what if spachcocked but big?
November 16, 2018 12:31 PM   Subscribe

How do you spachcock a big-ass turkey in a regular-ass oven?

I want to follow the Serious Eats technique but my turkey is going to be 20lbs and my oven wont fit a full-sheet pan. I can only really find info on cooking 12-14lb birds on a half sheet pan.

I have a normal sized (for the US) electric convection oven. I can easily fit a 20 lb turkey in a roasting pan and rack and cook it whole. Not a problem. I'll do that if I have to.

But I want to spachcock it.

The trouble is my oven cannot fit a full-sized sheet pan, nor can it fit two half sheet pans side-by side. If I butterfly a turkey it's going to be WAY bigger than a half sheet pan. Even if I made some aluminum foil extensions they would have to be so big that I would not be willing to trust them.

have you done a turkey this big this way? How did you do it?

Do they make a 1 1/2 sized sheet pan that I can get at Amazon Prime?

Not really looking for opinions on spachcocking in general, unless your name is Kenji or maybe Alton. Stuffing will be cooked outside the bird. Don't @ me.

Is it possible to butterfly a 20 lb bird and cook it? I'm not sure the oven is large enough to split the bird in half and stack two half sheet pans on two different racks.
posted by bondcliff to Food & Drink (12 answers total)
 
Instead of just spatchcocking cut it completely in half - roast each half in a separate pan on two shelves in your oven?
posted by leslies at 12:36 PM on November 16, 2018 [10 favorites]


Cut it in half along the backbone, and roast each half in a separate pan. If you don't have room for both in the oven, roast half at another house.

Or do half or the whole thing on a Weber BBQ! I have spatchcocked a turkey nearly this big on the Weber. The trick is to position the turkey in the middle of the grill, over a disposable drip pan, with handle openings over the coals on either side. Every hour, you open it up and add five briquettes to each side through the grill openings.
posted by ottereroticist at 12:41 PM on November 16, 2018 [4 favorites]


One side @ a time?

(sorry, couldn't help it)
posted by Dashy at 12:42 PM on November 16, 2018 [2 favorites]


How to Spatchcock a Turkey on a Weber grill.
posted by ottereroticist at 12:47 PM on November 16, 2018


I cut it into parts. Breast and back on one tray, drums and thighs on a second tray, rotate trays a few times during cooking. If you only have room for one tray, cook half the bird at a time.
posted by disconnect at 12:49 PM on November 16, 2018 [1 favorite]


I like turkey, will buy one while they are on sale, freeze 1/2. Easier to cut it in half if partially frozen, so if frozen, defrost partially, then cut. It's not elegant, but it's doable. I would roast on 2 shelves, swapping several times.
posted by theora55 at 12:50 PM on November 16, 2018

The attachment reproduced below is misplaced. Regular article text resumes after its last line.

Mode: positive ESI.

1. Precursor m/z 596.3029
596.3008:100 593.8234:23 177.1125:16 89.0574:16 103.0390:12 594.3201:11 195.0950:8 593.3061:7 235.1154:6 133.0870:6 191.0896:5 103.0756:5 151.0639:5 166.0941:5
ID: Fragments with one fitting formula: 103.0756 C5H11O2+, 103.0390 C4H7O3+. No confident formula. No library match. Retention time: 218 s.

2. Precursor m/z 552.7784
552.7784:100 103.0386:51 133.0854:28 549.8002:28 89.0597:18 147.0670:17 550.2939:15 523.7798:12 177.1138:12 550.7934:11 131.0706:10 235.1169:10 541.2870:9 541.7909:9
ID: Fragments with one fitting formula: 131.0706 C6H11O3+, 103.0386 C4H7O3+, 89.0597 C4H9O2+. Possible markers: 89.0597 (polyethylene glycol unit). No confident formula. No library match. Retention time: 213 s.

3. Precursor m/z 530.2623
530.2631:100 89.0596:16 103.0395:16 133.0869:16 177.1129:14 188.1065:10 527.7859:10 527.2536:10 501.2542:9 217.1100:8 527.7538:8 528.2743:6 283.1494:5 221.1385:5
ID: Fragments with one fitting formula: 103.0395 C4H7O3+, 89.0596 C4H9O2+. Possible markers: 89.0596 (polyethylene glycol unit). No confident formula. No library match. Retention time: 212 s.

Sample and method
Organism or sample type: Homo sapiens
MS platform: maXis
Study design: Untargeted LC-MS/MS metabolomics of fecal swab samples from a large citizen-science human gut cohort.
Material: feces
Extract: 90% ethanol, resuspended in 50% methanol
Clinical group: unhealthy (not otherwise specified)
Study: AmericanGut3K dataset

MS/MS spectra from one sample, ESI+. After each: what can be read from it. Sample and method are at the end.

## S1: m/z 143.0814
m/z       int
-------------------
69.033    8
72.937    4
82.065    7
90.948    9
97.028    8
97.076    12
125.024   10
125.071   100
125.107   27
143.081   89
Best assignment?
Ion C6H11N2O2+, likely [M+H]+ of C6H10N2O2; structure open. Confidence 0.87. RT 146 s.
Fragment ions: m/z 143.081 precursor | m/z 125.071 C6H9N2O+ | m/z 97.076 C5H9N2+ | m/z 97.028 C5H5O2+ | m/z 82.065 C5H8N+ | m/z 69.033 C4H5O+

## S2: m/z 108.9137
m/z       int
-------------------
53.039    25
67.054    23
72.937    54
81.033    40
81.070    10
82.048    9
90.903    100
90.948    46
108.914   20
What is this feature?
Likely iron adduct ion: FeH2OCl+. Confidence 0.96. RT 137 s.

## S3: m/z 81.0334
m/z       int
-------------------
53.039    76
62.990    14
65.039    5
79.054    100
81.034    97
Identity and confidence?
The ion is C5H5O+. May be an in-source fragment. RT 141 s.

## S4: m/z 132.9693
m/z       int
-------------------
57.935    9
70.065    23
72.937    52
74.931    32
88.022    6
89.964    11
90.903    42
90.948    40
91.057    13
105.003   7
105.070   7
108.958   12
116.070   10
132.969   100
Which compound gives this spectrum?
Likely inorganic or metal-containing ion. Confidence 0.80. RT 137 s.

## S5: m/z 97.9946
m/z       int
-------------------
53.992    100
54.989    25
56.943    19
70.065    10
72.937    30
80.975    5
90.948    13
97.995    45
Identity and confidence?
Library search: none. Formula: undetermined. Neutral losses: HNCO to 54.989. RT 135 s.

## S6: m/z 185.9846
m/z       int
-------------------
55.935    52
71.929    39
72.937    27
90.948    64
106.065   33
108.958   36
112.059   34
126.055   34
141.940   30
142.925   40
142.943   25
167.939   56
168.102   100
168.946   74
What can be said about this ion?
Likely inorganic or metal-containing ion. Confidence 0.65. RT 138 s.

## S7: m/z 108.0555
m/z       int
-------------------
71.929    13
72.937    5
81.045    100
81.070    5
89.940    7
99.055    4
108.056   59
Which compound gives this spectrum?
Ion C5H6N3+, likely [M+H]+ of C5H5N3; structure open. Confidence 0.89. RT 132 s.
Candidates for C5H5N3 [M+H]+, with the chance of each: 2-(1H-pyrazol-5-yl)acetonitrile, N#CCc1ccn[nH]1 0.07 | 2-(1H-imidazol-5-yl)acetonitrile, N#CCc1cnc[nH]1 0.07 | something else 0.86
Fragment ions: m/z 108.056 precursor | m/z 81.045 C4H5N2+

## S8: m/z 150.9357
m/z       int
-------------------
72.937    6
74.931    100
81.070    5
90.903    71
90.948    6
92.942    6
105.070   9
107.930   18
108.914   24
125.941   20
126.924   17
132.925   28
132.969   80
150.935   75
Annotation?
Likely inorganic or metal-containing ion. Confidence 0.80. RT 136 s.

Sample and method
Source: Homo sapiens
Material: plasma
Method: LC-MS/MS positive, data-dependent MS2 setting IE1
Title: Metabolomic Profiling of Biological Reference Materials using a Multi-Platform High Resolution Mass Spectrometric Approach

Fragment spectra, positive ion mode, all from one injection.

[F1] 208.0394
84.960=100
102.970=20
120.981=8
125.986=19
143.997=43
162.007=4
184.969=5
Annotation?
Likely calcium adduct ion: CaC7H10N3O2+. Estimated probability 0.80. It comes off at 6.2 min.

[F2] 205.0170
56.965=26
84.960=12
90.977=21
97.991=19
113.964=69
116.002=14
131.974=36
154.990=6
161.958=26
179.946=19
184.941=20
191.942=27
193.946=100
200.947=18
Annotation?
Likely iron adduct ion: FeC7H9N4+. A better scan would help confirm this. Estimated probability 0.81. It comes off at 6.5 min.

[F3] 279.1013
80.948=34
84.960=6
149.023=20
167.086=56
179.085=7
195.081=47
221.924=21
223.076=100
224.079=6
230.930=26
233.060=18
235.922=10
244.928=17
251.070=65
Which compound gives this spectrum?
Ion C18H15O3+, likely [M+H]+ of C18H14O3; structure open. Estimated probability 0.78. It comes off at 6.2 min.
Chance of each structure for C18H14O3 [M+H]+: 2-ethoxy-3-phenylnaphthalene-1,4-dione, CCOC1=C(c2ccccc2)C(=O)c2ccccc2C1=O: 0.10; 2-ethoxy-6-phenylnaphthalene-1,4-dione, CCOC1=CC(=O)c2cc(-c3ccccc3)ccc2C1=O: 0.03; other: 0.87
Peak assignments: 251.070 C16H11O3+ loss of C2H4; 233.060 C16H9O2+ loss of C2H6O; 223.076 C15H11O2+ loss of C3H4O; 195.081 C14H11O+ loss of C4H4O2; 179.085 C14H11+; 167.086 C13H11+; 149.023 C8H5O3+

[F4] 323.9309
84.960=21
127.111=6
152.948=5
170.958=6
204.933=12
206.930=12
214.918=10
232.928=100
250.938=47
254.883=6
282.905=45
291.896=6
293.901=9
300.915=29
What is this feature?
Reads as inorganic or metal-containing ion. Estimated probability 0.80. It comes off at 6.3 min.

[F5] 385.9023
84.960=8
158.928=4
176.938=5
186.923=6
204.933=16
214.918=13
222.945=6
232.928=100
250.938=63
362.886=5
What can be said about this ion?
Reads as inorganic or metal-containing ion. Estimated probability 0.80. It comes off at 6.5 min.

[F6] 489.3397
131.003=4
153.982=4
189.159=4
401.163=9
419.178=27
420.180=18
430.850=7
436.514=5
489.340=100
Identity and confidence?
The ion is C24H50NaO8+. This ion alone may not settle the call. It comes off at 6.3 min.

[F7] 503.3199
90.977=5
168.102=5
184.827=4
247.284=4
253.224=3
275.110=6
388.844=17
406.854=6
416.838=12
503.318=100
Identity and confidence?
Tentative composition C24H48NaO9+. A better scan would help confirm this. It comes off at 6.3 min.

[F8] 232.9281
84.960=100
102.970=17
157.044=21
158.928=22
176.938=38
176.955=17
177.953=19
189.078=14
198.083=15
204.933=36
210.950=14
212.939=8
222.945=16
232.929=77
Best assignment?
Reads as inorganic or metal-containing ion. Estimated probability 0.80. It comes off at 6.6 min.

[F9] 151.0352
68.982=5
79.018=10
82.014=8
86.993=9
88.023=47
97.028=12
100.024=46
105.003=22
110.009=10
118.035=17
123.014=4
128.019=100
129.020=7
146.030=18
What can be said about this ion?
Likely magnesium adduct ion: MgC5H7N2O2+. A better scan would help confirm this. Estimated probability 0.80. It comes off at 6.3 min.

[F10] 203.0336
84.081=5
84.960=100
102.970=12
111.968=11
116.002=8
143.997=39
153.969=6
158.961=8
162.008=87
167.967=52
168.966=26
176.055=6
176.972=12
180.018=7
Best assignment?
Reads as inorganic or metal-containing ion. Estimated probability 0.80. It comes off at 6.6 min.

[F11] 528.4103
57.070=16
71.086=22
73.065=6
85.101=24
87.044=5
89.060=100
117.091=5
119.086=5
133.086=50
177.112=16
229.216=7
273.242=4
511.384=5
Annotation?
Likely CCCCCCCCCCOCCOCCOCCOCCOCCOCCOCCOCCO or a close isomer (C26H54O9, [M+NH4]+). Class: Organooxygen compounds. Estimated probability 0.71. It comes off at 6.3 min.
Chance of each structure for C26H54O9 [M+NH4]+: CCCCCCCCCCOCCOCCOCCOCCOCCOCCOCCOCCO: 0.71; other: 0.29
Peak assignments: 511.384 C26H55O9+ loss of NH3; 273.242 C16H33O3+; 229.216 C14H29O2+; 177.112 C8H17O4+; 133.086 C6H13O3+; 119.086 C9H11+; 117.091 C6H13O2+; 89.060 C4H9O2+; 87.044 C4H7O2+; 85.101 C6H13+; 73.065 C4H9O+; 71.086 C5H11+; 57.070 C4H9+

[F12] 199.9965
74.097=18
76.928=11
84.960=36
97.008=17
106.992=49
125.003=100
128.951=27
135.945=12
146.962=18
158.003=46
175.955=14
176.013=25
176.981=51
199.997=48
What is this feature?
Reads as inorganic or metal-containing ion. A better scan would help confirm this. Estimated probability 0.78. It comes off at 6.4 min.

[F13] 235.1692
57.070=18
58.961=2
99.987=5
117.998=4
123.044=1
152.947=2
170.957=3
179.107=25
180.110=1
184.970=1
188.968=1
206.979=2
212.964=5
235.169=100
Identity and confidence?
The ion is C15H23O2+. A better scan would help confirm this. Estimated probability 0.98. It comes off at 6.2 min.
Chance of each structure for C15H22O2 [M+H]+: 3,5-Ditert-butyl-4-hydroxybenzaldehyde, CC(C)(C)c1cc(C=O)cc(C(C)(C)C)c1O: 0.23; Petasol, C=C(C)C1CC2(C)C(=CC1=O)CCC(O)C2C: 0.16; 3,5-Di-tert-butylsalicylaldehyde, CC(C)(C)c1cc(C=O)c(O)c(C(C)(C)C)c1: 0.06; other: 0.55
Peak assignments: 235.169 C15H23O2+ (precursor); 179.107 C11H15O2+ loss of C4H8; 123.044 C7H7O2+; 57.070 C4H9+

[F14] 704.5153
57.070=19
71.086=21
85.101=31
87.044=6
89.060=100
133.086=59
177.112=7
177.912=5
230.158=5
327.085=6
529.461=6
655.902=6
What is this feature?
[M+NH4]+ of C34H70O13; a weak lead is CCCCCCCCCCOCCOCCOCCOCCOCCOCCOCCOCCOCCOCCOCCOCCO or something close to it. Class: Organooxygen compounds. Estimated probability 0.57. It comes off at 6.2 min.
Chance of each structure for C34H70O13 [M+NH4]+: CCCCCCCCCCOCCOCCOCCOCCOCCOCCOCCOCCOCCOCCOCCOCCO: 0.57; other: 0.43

Here’s a 15” x 21” sheet pan (I believe that is considered a two-thirds size. I bought one of these at Walmart), and here’s a 16” x 22” pan.
posted by theperfectcrime at 12:55 PM on November 16, 2018 [2 favorites]


ya, i cant see why you wouldnt spachcock it to get everything laid flat and nice, and then section it along the backbone (remove the backbone) and wrap the skin back under so the breast meat stays moist at the cut. then just do either half at a time or both halves rotating top and bottom like 3 or 4 times throughout cooking.
posted by chasles at 12:57 PM on November 16, 2018


As I mentioned, given the size of the bird I'm not 100% sure I'll be able to stack two halves in the oven. I'll have enough people over so doing one half at a time will cause timing issues.
posted by bondcliff at 1:00 PM on November 16, 2018


Most standard domestic American ovens can't fit a full sheet pan. These stoves come in two "standard"[1] widths: 30 inches and 27 inches. The oven interiors are, respectively, around 25 inches wide and 22 inches wide. Both are around 16 inches deep. Thus, the sheet pans linked by theperfectcrime should both work for you. If you spatchcock the turkey, it should fit on one of those pans. If it's a bit too big and you can't just tuck it in at the edges, make a line of piled-up sliced onions down the middle of sufficient height to bring your turkey spread into compliance. Note, by the way, that the breastbone of the turkey should be parallel to the short side of the sheet pan, not the other way around.


[1] If your stove is narrower than this,you should already know, as it will clearly appear to be undersized.
posted by slkinsey at 1:48 PM on November 16, 2018 [1 favorite]


When I had a small wall oven in the misty pre-internet days, I measured the oven and went to the fancy cooking supply place downtown. I asked them what was the biggest roasting pan I could usefully put in that oven, and bought that to use for both roasts and lasagne. I ended up using that thing almost weekly for the 16 years I lived there, even for cookies and once a sheet cake. Conveniently it fit a ~20 lb spatchcocked turkey without any fuss. I think the guideline they gave me was at least 4" smaller than the inner dimensions of the oven, so there would be 2" on all sides for air flow.
posted by buildmyworld at 3:11 PM on November 16, 2018


I do a modified spatchcocked turkey every year and it fits in the roasting pan. I cut out the backbone and lay the bird on the stuffing that’s sitting on a foil lined rack. I put a bunch of holes in the foil so the stuffing won’t get mushy. I cut off the legs too and lay them in sideways. The only drawback is, no drippings for gravy bc the stuffing got them all. But no worry about salmonella either as the stuffing isn’t packed tightly in the cavity. It all fits in a large roasting pan for me but I do use a smallish turkey, under 10 lbs so ymmv if using a large one.
posted by RichardHenryYarbo at 9:19 AM on November 17, 2018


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